Refraction

Refraction. It is the change that the light propagation direction undergoes when it obliquely crosses the separation surface of two transparent media of different nature . The lens , the photographic machines , the eye human , and in general, most of optical instruments base their operation on this optical phenomenon.

Summary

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  • 1 General
  • 2 Laws of refraction
  • 3 In practice
  • 4 Sources

General

The phenomenon of refraction, in general, is accompanied by a reflection , more or less weak, that occurs on the surface that limits the two transparent media. The beam, upon reaching that boundary surface, is partly reflected and partly refracted, which implies that the reflected and refracted beams will have less light intensity than the incident beam, because it occurs in a proportion that depends on the characteristics of the media in contact and the angle of incidence with respect to the limit surface. Despite this circumstance, it is possible to focus attention only on the phenomenon of refraction to analyze its characteristics.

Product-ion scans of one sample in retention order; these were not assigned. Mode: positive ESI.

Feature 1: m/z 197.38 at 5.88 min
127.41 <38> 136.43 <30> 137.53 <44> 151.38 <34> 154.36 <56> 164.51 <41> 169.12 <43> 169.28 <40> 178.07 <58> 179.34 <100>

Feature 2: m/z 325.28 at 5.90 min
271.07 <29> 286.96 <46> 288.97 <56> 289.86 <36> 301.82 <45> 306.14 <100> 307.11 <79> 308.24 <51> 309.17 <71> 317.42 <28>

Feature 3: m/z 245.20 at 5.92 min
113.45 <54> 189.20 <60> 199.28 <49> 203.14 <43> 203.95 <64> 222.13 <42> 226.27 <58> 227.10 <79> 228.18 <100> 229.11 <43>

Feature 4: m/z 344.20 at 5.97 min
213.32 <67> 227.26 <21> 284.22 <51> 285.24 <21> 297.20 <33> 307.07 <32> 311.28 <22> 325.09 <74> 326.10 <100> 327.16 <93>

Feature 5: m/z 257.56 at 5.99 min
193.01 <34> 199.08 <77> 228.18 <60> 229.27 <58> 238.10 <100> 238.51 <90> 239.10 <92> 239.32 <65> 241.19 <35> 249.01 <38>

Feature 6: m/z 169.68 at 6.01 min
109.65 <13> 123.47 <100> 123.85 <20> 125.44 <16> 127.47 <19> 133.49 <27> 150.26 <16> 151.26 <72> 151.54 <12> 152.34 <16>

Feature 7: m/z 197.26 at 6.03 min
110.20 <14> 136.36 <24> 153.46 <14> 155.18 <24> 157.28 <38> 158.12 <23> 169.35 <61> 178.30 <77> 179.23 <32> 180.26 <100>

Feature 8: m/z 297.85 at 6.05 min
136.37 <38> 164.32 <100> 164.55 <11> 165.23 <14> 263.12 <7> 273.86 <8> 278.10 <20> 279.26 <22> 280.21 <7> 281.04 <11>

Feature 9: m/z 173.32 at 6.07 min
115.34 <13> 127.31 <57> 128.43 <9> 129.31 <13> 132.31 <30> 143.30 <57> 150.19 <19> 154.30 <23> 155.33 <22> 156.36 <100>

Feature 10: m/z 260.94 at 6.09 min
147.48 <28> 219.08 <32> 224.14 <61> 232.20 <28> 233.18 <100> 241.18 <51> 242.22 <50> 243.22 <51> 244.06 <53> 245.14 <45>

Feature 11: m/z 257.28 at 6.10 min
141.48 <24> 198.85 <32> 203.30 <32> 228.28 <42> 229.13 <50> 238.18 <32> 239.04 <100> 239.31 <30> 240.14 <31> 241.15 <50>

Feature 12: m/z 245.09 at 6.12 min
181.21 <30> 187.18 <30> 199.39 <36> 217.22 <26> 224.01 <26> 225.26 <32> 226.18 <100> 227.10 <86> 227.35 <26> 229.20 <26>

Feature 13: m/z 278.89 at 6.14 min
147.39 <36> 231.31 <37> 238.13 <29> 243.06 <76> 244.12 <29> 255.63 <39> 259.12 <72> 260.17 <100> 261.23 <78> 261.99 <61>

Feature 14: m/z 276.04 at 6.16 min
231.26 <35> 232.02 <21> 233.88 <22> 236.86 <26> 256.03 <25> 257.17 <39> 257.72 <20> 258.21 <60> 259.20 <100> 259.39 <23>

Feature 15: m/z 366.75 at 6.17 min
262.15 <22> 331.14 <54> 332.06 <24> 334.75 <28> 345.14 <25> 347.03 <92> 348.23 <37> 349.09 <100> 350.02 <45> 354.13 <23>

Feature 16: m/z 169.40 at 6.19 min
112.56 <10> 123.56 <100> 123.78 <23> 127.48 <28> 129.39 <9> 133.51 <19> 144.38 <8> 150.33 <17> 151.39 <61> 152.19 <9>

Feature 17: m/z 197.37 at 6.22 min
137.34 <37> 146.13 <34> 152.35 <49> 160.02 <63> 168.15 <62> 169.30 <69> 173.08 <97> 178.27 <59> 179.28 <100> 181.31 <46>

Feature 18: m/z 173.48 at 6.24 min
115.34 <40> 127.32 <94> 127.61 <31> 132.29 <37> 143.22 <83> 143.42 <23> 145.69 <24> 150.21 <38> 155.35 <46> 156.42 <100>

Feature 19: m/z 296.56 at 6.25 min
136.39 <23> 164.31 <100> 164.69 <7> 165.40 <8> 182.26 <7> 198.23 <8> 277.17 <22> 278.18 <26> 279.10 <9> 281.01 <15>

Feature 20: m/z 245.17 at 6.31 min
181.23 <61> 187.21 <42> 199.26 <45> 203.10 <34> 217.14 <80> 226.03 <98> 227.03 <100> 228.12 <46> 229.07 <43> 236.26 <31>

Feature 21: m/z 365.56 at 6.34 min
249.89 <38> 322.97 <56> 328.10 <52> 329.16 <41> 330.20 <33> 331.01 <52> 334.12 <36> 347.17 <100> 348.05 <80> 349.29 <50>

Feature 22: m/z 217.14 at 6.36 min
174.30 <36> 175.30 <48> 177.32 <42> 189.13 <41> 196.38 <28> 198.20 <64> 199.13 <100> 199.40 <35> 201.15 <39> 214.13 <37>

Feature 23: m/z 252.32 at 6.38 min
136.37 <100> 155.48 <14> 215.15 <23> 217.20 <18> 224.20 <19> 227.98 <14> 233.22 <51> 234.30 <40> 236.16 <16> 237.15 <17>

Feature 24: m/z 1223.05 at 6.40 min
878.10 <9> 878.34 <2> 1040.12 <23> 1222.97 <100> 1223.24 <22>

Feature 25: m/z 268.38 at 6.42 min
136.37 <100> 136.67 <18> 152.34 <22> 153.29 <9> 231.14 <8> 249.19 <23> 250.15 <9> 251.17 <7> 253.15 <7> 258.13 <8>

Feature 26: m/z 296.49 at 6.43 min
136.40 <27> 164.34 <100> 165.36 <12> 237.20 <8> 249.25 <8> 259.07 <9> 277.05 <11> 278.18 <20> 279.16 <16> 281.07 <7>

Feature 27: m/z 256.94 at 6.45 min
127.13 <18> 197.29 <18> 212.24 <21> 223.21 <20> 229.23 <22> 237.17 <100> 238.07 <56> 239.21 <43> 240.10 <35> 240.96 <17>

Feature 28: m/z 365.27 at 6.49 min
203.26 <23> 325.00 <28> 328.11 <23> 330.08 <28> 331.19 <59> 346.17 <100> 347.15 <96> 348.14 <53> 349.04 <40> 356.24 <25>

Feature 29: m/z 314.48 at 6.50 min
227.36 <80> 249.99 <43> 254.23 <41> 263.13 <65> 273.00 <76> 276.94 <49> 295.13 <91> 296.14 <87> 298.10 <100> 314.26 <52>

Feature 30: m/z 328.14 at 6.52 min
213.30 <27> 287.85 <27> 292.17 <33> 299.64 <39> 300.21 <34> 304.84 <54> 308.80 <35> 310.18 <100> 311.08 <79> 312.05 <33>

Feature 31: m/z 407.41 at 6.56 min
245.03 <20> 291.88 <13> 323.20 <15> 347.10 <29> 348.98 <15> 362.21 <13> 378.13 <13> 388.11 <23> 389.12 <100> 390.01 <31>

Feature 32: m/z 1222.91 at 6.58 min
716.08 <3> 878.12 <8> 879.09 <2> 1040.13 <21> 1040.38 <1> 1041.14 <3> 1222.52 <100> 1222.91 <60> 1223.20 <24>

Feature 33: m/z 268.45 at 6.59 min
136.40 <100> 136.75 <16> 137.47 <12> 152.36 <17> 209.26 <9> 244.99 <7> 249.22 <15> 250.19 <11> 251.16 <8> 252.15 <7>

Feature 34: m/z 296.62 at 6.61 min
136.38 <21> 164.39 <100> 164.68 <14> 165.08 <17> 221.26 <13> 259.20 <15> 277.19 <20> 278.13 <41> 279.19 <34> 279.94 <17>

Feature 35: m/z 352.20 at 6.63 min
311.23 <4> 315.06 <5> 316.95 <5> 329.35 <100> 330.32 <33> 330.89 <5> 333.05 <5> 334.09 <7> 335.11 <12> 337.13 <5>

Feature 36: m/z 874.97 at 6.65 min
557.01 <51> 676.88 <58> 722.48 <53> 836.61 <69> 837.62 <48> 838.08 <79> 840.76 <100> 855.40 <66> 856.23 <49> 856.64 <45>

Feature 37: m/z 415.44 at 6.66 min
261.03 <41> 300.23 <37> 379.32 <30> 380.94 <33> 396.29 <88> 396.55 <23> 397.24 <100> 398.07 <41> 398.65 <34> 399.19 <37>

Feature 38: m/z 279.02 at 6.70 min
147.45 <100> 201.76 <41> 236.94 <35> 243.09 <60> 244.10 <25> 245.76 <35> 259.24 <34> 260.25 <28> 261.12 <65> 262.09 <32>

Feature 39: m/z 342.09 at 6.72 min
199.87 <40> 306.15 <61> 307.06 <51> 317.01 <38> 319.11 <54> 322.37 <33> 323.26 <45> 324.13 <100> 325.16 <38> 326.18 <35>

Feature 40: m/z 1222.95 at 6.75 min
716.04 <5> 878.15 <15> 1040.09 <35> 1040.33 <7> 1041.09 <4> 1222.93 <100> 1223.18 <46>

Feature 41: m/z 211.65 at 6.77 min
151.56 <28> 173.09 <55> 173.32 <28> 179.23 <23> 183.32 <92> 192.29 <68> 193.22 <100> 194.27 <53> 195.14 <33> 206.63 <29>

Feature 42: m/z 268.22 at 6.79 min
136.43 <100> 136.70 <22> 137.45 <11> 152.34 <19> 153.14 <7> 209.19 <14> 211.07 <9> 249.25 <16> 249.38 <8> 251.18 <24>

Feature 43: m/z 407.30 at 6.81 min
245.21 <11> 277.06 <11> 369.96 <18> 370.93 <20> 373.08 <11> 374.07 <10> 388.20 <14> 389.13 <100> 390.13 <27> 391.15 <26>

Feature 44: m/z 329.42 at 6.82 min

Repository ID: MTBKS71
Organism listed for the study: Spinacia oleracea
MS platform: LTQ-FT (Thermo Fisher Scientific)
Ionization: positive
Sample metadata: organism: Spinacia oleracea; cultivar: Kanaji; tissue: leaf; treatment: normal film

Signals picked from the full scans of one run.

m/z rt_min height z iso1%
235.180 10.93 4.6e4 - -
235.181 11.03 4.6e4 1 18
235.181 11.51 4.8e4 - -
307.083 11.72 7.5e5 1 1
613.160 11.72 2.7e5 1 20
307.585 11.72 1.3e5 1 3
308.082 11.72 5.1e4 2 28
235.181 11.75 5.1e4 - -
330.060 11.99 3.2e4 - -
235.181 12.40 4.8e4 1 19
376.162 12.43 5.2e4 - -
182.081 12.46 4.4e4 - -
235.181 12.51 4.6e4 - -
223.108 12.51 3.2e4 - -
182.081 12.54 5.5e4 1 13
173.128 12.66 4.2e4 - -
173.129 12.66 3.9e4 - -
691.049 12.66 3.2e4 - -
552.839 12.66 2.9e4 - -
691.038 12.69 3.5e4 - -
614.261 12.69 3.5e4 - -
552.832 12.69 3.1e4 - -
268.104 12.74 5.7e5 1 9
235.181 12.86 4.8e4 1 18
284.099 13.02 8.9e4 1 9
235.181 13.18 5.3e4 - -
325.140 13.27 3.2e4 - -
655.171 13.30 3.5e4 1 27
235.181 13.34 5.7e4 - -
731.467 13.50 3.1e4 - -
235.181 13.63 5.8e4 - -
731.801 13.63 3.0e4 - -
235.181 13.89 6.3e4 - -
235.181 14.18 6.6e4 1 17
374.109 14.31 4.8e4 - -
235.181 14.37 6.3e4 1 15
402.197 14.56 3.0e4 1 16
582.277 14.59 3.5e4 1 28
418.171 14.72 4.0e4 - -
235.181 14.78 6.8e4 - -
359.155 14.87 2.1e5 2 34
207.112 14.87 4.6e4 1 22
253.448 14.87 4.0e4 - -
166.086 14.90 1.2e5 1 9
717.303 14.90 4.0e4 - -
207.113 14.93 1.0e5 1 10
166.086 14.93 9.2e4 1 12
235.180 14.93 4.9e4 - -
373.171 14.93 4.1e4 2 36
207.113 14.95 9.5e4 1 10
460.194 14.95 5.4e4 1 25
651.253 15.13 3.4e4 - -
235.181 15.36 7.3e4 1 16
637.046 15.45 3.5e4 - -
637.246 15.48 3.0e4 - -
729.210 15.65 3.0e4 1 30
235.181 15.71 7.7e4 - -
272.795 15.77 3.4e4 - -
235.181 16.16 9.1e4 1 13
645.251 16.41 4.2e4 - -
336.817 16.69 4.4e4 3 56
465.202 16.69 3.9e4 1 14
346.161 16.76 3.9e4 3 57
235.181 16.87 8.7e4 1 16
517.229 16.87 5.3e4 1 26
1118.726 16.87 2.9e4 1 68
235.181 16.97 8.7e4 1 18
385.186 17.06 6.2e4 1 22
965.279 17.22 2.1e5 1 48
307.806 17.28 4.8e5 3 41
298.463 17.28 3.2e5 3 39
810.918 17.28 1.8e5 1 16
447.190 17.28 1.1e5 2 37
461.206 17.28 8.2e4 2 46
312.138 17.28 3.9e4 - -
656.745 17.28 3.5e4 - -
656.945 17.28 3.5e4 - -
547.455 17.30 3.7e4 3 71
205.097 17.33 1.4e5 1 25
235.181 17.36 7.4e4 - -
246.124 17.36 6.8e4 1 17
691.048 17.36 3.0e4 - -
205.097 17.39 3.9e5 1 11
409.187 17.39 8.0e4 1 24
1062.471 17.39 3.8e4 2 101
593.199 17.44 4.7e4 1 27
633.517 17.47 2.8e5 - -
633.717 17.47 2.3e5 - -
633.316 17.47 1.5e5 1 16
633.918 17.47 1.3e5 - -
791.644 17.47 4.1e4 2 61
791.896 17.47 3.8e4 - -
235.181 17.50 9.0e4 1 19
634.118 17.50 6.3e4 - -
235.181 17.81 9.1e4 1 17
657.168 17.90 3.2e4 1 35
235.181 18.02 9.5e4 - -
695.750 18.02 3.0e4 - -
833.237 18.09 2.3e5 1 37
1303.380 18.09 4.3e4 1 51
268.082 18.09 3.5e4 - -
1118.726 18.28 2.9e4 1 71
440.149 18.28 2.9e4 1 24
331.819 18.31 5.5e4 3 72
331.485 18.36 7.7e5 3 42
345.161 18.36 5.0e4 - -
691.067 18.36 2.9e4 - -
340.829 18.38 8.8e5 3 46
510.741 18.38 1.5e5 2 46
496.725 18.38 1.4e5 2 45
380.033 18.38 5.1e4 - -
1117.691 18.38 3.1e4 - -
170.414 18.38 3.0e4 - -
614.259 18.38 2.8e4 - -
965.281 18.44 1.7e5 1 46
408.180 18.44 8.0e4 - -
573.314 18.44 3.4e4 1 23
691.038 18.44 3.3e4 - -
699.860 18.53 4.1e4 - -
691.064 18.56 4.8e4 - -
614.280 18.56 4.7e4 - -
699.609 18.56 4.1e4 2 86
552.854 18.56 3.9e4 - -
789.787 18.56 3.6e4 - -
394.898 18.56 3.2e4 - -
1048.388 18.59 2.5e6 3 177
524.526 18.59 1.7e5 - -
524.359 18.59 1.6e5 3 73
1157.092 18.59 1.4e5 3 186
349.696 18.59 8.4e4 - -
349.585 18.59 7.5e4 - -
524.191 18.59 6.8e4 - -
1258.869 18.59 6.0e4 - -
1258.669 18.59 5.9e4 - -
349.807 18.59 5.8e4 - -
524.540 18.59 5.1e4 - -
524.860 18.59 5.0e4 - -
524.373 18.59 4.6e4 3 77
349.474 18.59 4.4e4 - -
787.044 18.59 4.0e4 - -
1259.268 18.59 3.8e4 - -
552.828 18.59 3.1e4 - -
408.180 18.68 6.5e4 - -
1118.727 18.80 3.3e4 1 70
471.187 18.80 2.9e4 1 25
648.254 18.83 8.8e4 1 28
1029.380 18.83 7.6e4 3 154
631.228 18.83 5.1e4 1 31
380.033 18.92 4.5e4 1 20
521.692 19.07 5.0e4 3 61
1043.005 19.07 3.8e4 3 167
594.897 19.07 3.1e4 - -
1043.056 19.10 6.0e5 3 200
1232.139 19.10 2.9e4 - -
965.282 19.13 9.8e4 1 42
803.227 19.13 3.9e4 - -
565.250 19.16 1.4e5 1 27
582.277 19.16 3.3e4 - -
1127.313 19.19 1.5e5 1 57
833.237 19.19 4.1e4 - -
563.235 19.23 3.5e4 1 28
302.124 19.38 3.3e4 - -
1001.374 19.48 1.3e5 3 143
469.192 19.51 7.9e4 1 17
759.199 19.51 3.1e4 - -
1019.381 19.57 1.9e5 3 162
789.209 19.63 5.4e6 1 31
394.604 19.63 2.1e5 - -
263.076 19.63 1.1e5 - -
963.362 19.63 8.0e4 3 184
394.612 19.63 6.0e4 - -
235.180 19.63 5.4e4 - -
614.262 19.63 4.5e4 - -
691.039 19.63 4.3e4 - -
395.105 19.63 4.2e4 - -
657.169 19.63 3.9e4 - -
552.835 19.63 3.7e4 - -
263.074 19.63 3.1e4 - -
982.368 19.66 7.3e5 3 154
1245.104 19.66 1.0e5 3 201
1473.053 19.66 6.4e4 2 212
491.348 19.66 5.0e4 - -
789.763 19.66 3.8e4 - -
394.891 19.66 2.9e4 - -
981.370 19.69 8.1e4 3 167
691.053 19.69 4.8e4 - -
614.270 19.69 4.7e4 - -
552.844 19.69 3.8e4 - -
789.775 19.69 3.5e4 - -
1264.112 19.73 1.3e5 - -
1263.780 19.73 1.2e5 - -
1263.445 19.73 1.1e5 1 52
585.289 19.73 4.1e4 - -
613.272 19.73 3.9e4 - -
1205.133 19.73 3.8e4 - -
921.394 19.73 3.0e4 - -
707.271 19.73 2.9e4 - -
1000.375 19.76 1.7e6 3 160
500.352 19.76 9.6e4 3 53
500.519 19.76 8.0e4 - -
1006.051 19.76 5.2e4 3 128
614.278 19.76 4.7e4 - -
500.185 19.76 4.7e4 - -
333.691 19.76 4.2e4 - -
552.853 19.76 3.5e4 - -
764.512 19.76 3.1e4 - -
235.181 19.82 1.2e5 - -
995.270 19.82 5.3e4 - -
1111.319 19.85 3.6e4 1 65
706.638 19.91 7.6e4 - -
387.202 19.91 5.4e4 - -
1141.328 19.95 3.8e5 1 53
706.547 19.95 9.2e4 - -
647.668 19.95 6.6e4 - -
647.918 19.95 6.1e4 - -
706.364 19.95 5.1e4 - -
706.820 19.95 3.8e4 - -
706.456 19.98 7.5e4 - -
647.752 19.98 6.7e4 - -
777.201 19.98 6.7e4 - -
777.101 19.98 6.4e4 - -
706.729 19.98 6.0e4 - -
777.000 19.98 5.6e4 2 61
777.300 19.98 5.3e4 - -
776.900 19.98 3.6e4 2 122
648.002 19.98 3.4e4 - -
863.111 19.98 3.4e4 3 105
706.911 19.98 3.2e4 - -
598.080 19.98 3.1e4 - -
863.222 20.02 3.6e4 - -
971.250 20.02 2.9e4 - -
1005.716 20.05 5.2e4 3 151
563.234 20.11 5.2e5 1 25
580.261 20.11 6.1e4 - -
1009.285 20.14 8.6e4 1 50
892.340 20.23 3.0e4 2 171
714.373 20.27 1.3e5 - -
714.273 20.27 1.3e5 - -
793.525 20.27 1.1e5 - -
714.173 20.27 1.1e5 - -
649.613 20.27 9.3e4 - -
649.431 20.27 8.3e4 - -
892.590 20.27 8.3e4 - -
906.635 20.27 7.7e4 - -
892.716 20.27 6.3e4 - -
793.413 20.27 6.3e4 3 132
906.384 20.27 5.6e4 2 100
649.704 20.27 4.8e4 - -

Laws of refraction

Like the laws of reflection, those of refraction have an experimental foundation. Along with the concepts of incident ray , normal and angle of incidence, it is necessary to consider the refracted ray and the angle of refraction, which is the angle between the normal and the refracted ray.

In practice

When a light ray strikes the surface separating two media, for example air and water, part of the incident light is reflected, while the other part is refracted and penetrates the second medium. Although the phenomenon of refraction mainly applies to light waves (electromagnetic waves), the concepts are also applicable to mechanical waves.

The laws deduced by [Huygens] that govern the wave motion are then fulfilled:

  • The incident, reflected and refracted rays are in the same plane.
  • The angles of incidence and reflection are the same, which is understood to be those that respectively form the incident and reflected rays with the perpendicular to the separation surface drawn at the point of incidence.

The speed of light depends on the medium it passes through, making it slower the denser the material and vice versa. Therefore, when light passes from a less dense medium (air) to a denser medium ( glass ), the light ray is refracted and approaches normal, and therefore, the angle of refraction will be smaller than the angle of incidence. Likewise, if the light ray passes from a denser medium to a less dense medium, it will be refracted but moves away from the normal one and, therefore, the angle of incidence will be less than that of refraction.

 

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